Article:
The only difficult part in reinforcing Gannet‘s aft lowers was removing the U-bolts, the deck fittings that needed replacement. When I was finally able to pound them up with a hammer and connect the necessary pad eyes, turnbuckles and Amsteel line, it all went smoothly.
The new Harkens arrived while I was working on the shrouds. After consulting the owner’s manuals, I noted that Harken specifies either slot head or hex head M6 bolts for installation. I am used to the metric system, which has been adopted by every country except the United States, Myanmar and Liberia (now there’s a set of allies for you). But, understandably, my small local WEST Marine store did not carry metric bolts, so I bought ¼-inch hex heads instead.
After drilling holes through the deck, I discovered that Harken means what they say: They didn’t work. So I ordered M6s online. When they arrived, they fit the winches perfectly. Sometimes it pays to do what you’re told.
Often when I was working on Gannet, I studied her deck, considering the placement of the solar panels. I had narrowed my choices to panels by Aurinco and Ganz, and made full-size cardboard cutouts of various sizes and took them up to little boat.
The difference between a 18 ½-inch x 16 ¼-inch rectangle, and one measuring 22 ⅛-inch x 20 ½-inch does not seem great but, as the cutouts revealed, on Gannet‘s deck the discrepancy is critical.
The larger Ganz 30 watt panel was too big, so I ordered two of the smaller Aurinco 25-watt panels for placement near the stern, and two larger 47 ½-inch x 6-inch Aurinco 25 watt panels to mount somewhere forward. I also ordered a Blue Sky Solar Boost 2000e regulator, which I’d found effective on The Hawke. When the panels arrived I was impressed by their construction and finish. Only 1/8th of an inch thick, they won’t stub toes and are flexible enough to follow the slight camber of Gannet‘s deck.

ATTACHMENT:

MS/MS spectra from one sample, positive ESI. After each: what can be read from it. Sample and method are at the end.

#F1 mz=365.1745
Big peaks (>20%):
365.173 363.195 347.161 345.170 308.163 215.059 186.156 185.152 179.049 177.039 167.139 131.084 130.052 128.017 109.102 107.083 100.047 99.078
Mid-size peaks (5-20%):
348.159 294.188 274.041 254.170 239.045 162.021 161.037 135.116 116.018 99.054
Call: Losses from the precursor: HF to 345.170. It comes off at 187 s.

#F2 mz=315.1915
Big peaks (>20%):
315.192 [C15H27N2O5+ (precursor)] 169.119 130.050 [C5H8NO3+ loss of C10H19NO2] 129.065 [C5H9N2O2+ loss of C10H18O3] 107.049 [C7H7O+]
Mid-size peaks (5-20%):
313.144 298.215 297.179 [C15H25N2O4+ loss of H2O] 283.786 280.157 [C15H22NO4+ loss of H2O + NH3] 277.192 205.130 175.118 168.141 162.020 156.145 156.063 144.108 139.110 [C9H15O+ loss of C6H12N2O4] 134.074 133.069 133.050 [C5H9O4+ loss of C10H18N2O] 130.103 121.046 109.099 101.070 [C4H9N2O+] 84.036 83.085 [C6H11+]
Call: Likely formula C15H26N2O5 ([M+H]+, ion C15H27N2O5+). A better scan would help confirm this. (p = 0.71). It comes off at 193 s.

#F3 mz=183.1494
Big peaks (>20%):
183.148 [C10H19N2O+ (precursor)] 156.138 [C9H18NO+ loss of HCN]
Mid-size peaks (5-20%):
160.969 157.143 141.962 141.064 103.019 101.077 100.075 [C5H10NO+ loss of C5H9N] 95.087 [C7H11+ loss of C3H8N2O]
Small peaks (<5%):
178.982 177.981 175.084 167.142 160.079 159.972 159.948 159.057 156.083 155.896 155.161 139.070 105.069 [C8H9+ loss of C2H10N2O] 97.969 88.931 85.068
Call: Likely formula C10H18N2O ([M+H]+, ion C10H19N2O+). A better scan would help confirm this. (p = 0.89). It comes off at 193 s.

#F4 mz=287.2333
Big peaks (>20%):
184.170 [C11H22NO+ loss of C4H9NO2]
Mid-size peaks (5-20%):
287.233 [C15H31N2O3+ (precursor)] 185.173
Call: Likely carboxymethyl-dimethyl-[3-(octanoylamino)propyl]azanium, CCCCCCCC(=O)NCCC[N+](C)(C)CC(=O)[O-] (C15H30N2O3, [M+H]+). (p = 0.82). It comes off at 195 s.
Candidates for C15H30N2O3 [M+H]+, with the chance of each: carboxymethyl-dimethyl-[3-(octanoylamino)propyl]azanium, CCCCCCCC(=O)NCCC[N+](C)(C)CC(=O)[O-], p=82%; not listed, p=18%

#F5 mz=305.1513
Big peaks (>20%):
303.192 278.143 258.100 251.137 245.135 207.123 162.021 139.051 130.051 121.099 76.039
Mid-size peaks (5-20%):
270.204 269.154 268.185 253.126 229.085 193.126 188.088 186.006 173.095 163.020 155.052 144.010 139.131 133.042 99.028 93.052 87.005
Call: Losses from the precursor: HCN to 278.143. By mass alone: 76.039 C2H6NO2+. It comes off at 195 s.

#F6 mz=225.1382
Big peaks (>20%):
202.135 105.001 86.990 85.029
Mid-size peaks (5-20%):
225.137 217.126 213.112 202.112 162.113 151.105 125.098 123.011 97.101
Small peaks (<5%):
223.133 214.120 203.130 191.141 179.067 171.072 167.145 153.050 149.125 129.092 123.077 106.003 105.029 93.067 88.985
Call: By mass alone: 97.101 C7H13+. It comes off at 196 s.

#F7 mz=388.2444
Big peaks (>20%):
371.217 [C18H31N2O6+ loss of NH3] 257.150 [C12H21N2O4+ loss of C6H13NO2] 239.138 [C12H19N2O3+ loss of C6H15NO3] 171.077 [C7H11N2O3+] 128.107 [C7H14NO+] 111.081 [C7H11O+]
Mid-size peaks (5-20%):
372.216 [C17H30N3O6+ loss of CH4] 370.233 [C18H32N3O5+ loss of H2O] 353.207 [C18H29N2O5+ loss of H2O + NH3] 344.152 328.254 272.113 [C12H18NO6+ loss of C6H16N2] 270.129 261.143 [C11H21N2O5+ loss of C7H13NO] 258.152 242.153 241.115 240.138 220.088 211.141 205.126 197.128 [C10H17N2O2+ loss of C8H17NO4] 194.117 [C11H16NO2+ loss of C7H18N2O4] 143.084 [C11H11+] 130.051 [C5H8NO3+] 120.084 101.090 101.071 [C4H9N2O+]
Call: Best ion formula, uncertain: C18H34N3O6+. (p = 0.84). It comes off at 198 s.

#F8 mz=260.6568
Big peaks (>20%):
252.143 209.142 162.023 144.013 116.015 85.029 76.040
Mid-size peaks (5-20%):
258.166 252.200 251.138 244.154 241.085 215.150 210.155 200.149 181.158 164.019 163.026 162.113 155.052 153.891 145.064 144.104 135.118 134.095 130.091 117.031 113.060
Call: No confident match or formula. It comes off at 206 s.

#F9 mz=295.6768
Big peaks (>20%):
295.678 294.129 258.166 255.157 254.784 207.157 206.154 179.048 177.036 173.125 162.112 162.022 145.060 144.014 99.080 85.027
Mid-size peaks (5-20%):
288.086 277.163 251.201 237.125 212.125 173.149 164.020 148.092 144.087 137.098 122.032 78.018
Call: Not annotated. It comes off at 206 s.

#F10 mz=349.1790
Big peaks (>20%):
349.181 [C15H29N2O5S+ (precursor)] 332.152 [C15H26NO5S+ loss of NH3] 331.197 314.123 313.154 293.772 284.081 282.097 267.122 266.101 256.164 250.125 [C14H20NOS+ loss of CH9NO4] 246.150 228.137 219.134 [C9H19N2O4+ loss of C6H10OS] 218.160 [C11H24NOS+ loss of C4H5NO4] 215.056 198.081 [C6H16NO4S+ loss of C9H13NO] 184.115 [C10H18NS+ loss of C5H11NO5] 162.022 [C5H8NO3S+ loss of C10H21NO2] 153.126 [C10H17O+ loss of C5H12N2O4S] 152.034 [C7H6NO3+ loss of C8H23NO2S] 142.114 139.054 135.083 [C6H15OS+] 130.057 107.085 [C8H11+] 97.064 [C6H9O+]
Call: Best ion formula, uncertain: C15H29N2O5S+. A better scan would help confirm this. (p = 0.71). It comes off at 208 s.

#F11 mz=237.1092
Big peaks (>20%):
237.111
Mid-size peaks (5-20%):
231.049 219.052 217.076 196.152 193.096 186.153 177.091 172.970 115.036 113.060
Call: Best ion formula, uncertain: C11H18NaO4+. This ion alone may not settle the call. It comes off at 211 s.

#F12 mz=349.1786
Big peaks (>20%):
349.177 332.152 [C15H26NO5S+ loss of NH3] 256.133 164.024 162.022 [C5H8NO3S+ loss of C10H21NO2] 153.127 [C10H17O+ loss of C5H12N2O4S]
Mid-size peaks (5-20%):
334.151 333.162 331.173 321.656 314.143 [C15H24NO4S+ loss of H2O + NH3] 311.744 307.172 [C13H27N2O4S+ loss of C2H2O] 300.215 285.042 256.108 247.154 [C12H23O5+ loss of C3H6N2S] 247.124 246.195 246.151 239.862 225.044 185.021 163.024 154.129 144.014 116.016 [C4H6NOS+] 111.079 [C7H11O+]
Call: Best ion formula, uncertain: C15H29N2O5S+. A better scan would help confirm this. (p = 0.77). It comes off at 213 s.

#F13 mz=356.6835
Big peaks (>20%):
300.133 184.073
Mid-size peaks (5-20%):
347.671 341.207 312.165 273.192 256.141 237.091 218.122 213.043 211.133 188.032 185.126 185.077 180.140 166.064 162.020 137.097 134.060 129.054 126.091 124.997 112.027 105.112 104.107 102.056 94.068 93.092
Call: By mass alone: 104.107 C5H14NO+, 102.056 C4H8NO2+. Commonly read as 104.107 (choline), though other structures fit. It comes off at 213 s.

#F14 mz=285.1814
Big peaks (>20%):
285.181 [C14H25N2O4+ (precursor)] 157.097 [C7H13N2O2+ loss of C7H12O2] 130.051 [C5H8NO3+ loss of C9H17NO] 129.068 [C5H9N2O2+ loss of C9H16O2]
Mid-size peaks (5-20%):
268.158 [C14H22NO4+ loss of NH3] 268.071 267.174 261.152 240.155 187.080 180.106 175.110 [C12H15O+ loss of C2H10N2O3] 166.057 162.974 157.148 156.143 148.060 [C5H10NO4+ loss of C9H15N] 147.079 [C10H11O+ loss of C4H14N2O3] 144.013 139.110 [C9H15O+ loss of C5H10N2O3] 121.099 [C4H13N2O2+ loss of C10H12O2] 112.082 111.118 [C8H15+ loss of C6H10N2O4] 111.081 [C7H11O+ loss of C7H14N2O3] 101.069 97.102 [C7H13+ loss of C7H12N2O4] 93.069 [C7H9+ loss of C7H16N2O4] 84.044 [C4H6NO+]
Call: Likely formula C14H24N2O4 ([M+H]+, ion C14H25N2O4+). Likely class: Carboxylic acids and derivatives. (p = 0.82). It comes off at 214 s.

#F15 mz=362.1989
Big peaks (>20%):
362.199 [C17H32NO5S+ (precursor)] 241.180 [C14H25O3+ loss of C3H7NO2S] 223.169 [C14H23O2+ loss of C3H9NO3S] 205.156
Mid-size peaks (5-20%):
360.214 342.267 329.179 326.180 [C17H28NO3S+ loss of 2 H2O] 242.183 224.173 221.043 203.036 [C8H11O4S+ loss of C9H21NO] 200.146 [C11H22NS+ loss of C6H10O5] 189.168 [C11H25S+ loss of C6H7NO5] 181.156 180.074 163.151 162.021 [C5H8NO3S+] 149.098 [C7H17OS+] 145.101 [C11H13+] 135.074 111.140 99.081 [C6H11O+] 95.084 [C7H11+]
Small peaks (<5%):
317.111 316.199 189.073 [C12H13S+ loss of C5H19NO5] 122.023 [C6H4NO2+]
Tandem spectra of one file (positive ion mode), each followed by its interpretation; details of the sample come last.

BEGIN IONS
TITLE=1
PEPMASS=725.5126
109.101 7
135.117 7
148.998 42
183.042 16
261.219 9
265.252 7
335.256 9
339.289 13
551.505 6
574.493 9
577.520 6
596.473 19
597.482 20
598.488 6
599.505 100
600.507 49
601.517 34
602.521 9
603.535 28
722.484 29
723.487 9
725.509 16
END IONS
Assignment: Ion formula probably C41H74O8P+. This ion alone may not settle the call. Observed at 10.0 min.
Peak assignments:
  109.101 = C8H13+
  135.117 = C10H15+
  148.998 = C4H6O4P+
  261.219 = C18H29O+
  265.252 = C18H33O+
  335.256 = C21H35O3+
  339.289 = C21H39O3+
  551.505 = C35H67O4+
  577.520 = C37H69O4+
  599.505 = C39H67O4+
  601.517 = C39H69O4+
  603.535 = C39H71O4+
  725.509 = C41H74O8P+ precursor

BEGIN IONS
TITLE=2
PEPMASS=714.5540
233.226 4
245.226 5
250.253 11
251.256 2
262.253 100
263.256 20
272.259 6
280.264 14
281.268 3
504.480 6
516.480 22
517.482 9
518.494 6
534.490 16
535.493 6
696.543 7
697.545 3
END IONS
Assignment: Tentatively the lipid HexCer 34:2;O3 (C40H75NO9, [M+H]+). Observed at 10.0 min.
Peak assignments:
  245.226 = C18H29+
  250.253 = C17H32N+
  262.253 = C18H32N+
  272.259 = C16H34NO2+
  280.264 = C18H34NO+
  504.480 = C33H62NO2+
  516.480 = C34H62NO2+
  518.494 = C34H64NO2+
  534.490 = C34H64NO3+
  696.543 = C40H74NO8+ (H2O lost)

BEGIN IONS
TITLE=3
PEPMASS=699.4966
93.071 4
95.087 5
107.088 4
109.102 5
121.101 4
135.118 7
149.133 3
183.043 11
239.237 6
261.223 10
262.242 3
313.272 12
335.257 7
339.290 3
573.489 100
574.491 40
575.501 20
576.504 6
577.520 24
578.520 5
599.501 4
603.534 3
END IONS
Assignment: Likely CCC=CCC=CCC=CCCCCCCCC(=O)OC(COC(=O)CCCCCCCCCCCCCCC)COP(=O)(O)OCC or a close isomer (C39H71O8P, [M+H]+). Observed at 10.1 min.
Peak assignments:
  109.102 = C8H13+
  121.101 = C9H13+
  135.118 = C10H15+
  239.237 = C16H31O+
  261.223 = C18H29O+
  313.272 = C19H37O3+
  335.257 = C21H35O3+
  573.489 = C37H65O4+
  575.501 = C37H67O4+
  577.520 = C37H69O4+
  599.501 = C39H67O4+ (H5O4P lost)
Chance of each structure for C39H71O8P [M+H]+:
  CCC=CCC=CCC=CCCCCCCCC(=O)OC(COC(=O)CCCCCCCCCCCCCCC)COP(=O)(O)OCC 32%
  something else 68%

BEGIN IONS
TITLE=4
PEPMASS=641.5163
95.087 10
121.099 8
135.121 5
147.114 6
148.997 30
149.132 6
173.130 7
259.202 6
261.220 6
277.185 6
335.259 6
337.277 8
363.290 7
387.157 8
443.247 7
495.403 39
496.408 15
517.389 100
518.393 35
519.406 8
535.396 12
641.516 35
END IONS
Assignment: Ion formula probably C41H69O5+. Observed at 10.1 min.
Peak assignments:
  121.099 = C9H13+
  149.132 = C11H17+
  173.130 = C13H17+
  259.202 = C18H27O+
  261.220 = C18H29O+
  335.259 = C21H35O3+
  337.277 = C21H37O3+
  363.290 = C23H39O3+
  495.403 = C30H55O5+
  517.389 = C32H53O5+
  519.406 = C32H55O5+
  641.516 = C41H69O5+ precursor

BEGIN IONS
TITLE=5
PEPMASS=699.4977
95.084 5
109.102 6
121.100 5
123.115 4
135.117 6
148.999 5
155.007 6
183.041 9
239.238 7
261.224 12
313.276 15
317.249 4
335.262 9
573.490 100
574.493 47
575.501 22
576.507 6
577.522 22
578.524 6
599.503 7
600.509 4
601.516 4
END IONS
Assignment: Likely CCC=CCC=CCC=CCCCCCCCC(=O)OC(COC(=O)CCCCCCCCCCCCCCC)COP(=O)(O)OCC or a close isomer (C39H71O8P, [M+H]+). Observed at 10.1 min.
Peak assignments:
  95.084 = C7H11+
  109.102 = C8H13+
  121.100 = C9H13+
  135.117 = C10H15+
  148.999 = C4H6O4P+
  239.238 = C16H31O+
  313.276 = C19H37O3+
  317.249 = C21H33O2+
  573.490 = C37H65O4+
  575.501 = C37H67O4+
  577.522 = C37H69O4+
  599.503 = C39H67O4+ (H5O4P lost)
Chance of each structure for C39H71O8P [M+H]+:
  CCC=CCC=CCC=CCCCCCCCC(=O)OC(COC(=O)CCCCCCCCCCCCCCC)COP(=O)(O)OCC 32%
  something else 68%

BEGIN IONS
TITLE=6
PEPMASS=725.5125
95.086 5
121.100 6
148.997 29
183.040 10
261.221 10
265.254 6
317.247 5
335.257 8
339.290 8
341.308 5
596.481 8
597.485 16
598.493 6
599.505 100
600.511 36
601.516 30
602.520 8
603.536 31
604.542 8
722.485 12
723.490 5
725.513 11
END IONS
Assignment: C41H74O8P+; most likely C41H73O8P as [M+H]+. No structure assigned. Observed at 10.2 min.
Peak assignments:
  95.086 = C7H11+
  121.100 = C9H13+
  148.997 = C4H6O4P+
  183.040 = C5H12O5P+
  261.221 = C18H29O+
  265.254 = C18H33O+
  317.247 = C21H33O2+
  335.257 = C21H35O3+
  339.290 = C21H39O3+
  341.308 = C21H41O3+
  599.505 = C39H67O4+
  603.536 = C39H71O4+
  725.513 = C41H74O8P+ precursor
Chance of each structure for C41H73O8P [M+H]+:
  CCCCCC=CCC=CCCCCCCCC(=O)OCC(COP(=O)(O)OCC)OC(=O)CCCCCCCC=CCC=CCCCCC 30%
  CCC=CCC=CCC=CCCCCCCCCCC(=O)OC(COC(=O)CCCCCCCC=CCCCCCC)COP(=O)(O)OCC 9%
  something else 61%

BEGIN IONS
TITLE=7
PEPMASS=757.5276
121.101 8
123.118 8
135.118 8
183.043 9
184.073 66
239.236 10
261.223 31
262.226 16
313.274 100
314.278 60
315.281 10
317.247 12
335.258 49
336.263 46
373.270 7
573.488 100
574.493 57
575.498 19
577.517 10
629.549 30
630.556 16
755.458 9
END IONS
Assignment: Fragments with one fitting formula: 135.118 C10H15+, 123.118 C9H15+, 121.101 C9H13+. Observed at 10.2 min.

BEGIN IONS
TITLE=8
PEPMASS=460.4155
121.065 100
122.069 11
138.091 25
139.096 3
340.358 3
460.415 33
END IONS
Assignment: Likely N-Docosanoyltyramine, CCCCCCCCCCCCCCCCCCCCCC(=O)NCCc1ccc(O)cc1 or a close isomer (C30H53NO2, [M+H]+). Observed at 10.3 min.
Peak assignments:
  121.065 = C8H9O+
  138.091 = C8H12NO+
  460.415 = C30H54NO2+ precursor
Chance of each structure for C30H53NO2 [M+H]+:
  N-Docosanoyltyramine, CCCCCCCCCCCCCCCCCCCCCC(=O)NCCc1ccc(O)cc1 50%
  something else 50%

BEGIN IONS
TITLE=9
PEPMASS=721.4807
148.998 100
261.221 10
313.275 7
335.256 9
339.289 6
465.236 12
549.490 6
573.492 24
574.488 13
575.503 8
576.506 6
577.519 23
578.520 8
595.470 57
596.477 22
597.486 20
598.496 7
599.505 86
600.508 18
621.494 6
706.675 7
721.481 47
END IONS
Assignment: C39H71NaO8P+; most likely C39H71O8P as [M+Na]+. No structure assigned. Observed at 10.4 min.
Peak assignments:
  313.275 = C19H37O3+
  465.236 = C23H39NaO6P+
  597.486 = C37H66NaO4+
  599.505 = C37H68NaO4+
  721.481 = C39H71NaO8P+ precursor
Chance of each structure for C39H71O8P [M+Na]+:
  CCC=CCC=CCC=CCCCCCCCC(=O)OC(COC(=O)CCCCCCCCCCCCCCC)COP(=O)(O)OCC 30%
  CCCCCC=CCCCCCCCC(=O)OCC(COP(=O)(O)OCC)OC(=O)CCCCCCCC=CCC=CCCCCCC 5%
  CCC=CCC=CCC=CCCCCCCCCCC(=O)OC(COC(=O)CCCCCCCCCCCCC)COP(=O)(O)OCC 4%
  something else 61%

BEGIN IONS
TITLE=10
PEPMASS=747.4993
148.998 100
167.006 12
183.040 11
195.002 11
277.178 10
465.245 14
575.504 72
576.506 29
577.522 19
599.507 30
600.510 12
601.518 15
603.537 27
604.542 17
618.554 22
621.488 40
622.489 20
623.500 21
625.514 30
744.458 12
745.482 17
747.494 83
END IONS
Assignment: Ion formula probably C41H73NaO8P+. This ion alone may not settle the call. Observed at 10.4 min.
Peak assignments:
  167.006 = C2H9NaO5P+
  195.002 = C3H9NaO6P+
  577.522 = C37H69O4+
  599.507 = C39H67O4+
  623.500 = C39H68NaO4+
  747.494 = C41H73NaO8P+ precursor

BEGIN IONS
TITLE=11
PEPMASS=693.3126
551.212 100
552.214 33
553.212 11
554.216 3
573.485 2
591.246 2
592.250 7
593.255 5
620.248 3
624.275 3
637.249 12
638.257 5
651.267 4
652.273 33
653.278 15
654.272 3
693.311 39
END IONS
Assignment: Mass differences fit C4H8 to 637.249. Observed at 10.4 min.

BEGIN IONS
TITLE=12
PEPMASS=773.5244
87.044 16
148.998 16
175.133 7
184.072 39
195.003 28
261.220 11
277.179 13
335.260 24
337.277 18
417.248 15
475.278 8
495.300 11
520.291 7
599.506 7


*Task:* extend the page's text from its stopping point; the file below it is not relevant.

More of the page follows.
Positioning solar panels is another challenge. They need to avoid shadows and be out of the way, yet also be aesthetically pleasing. Because of the latter requirement, I eschewed mounting them on pulpits or towers (and also decided against a wind generator, which would easily produce more power than Gannet‘s needs at less expense).
The placement of the two at the stern was obvious within an inch or two. They’re in the way when I lower or raise the Torqeedo, so at such times I put a cushion over the panel to protect it. Aurinco says the panels can be walked on, but it is better not to.
One night when I slept on the boat, I moved the two forward panels around frequently, finally leaving them a few inches to either side of the forward hatch running forward, parallel to the centerline. Just before drilling holes the next morning, I decided they were in the way there and moved them outboard. Depending on wind angles, the sun and the heading, at times they will be shadowed by the sails. Only time will tell if the four panels are sufficient for Gannet‘s needs.
By the time all that was done, spring had given way to summer, a third of which was gone. I was tired of working. It was time to put down the tools and go sailing.